New Delhi: In a significant decision to tame rising pulse prices, the Centre has decided to raise buffer stocks by over five times. At present, the government procures about 1.5 lakh tonnes of pulses, and this will be enhanced to eight lakh tonnes.

The decision was taken at a high-level meeting chaired by finance minister Arun Jaitley, the food ministry said in a brief statement issued late night on Wednesday. Among other things, the meeting attended by the food minister Ram Vilas Paswan and agriculture minister Radha Mohan Singh also decided to import more pulses from Myanmar and Africa.

Creating a sufficiently large buffer stock will help the Centre intervene in the market to tame prices from time to time. It will deter traders from manipulating prices, and farmers can expect better prices. Earlier, the Centre decided to hike support prices for pulses and set up pulse production hubs across the country to boost output.

The Centre’s move comes at a time when some pulse varieties are retailing at a high of 170 per kg due to a supply shortfall caused by consecutive droughts. Production of pulses, primarily grown as a rain-fed crop, fell from 19.25 million tonnes in 2013-14 to an estimated 17.06 million tonnes in 2015-16, a drop of nearly 11.4%.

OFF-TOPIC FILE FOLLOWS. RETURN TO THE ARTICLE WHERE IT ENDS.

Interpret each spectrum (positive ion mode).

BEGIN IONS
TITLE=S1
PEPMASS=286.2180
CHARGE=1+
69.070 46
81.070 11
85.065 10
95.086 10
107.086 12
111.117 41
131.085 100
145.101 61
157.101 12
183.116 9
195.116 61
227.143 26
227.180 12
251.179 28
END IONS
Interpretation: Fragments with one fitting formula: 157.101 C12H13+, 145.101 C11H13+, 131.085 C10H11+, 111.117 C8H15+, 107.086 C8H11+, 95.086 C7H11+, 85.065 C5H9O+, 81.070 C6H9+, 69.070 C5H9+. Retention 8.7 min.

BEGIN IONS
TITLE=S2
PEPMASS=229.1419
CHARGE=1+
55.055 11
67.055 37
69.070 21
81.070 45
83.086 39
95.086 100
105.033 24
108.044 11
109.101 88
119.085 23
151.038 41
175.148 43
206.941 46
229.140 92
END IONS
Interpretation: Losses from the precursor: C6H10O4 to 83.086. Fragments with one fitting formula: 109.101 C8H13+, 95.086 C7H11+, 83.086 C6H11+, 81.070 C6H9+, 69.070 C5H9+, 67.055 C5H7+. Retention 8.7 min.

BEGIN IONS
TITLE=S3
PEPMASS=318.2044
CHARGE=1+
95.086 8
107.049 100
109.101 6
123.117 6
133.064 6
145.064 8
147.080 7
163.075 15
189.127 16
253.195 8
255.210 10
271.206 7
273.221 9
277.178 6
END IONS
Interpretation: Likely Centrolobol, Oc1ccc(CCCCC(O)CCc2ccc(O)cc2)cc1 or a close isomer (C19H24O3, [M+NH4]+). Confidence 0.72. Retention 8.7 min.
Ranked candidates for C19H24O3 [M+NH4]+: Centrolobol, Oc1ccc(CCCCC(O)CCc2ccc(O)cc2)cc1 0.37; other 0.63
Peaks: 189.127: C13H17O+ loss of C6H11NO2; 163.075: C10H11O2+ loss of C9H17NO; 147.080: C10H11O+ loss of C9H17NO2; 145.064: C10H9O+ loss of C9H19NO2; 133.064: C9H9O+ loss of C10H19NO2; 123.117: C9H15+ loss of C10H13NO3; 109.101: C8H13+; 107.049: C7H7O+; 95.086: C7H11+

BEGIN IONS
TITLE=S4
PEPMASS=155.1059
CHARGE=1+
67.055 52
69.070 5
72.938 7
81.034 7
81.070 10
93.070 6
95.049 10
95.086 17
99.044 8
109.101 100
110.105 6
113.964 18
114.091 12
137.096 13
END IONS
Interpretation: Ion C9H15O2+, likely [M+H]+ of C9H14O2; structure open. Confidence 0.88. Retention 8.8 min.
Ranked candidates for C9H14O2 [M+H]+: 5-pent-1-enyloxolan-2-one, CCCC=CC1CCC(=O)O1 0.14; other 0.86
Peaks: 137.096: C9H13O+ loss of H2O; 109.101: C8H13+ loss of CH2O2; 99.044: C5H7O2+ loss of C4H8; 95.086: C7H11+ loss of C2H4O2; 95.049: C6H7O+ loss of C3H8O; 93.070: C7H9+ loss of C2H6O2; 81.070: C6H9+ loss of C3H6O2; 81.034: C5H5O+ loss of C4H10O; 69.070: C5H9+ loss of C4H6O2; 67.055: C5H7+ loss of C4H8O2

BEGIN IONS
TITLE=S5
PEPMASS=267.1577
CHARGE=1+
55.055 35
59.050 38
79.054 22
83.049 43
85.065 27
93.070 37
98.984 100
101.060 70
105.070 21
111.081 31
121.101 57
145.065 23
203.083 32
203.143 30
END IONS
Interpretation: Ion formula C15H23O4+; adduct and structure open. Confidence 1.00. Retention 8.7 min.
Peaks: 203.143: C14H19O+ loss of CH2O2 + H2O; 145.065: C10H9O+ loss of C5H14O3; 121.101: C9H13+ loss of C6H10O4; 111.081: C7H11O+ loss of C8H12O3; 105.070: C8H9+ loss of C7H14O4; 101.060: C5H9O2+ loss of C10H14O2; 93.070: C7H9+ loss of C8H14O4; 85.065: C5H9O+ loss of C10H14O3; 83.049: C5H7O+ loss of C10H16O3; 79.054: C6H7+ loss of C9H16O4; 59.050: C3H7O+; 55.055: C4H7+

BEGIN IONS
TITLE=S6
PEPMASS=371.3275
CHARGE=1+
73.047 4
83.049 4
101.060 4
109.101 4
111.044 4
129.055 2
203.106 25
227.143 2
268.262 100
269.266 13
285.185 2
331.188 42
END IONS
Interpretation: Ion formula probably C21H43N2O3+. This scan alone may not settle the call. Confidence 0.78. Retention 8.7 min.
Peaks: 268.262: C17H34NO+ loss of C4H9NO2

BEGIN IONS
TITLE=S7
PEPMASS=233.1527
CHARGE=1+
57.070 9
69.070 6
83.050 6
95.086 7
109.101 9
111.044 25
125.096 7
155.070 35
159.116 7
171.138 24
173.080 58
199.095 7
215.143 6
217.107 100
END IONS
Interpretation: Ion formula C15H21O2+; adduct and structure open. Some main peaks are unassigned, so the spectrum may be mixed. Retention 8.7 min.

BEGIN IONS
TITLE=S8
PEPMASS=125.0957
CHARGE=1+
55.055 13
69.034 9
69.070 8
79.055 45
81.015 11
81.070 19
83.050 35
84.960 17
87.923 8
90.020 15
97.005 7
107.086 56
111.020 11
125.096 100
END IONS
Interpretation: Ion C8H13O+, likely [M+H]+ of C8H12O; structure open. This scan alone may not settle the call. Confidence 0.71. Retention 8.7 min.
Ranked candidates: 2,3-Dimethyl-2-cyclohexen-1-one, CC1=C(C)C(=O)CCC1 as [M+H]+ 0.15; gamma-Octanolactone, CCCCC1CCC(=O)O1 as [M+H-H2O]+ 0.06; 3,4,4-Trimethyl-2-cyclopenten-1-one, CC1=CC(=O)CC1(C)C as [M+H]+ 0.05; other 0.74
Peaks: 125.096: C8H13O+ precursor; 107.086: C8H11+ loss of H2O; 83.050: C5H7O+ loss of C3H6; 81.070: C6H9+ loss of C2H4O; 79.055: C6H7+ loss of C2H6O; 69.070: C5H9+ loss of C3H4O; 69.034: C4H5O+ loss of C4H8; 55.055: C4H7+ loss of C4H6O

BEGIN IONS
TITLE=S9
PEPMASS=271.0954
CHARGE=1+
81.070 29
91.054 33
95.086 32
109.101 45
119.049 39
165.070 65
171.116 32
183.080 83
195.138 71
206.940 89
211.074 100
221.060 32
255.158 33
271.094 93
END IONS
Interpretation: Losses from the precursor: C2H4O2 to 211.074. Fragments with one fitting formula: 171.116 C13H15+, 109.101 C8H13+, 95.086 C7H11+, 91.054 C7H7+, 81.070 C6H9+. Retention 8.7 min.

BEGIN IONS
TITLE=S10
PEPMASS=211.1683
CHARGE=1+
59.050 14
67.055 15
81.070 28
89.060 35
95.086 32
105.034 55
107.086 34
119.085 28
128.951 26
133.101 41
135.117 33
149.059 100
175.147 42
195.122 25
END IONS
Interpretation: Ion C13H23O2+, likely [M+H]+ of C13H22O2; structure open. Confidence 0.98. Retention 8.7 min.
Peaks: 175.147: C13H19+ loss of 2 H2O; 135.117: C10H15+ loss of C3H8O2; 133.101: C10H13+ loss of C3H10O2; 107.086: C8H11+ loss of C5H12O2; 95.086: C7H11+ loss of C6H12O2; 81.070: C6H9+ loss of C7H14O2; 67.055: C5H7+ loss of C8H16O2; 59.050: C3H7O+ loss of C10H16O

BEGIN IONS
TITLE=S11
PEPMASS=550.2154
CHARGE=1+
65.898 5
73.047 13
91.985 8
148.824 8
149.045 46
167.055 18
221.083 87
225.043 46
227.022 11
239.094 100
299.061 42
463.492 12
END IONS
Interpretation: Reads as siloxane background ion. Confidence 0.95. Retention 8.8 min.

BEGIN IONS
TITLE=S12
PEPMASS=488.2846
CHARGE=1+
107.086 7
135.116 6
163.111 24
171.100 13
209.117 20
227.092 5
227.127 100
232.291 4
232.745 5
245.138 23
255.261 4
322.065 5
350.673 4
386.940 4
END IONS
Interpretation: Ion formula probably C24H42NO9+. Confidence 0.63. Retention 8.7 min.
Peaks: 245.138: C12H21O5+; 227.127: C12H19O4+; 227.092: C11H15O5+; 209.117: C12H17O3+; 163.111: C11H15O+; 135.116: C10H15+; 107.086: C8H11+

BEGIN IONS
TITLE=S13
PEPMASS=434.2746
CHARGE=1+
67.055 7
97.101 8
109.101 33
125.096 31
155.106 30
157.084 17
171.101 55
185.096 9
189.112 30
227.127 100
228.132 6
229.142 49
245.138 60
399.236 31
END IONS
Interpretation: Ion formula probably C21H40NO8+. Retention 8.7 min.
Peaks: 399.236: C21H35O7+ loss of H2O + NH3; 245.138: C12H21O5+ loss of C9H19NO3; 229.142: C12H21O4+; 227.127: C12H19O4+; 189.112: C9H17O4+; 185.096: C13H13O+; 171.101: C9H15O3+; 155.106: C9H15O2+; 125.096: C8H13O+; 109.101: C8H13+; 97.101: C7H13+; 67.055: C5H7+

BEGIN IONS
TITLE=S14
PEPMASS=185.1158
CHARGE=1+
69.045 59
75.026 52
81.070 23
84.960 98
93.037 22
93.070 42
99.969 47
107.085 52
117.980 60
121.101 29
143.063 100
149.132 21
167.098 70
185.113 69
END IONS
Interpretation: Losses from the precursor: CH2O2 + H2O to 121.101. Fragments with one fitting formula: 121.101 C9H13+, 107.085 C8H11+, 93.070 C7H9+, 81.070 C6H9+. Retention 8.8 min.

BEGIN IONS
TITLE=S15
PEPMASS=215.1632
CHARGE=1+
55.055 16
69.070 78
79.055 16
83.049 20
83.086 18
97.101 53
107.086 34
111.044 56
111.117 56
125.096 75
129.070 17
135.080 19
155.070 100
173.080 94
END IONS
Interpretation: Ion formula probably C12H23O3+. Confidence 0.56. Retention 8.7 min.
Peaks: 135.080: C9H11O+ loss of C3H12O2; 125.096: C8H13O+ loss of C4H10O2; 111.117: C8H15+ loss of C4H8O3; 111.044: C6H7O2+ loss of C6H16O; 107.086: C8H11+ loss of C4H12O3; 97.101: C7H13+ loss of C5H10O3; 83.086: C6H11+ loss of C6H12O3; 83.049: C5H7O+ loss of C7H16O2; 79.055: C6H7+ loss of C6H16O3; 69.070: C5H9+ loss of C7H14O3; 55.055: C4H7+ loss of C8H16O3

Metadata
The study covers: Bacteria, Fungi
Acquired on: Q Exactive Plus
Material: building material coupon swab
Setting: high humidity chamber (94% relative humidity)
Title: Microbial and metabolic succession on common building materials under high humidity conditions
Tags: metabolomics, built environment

Currently, India imports nearly a quarter of its domestic demand for pulses. Import of pulses soared from 4.6 million tonnes in 2013-14 to 5.8 million tonnes in 2015-16.

Both retail and wholesale price inflation accelerated in May on the back of rising food prices. Inflation of pulses has remained over 30% in the last few months. In May, while retail prices of pulses soared 33.63%, the wholesale price of pulses increased 35.56%.

Farmers see pulses as a risky crop, grown under rain-fed conditions, in the most drought-prone parts of the country. Only 16% of the area for cultivation of pulses in India has access to irrigation.

In comparison, nearly 93% of the area under wheat cultivation and 59% of the area under rice cultivation has irrigation facilities. This shows up in the lower productivity of pulses—6-7 quintals per hectare—which could double with access to irrigation.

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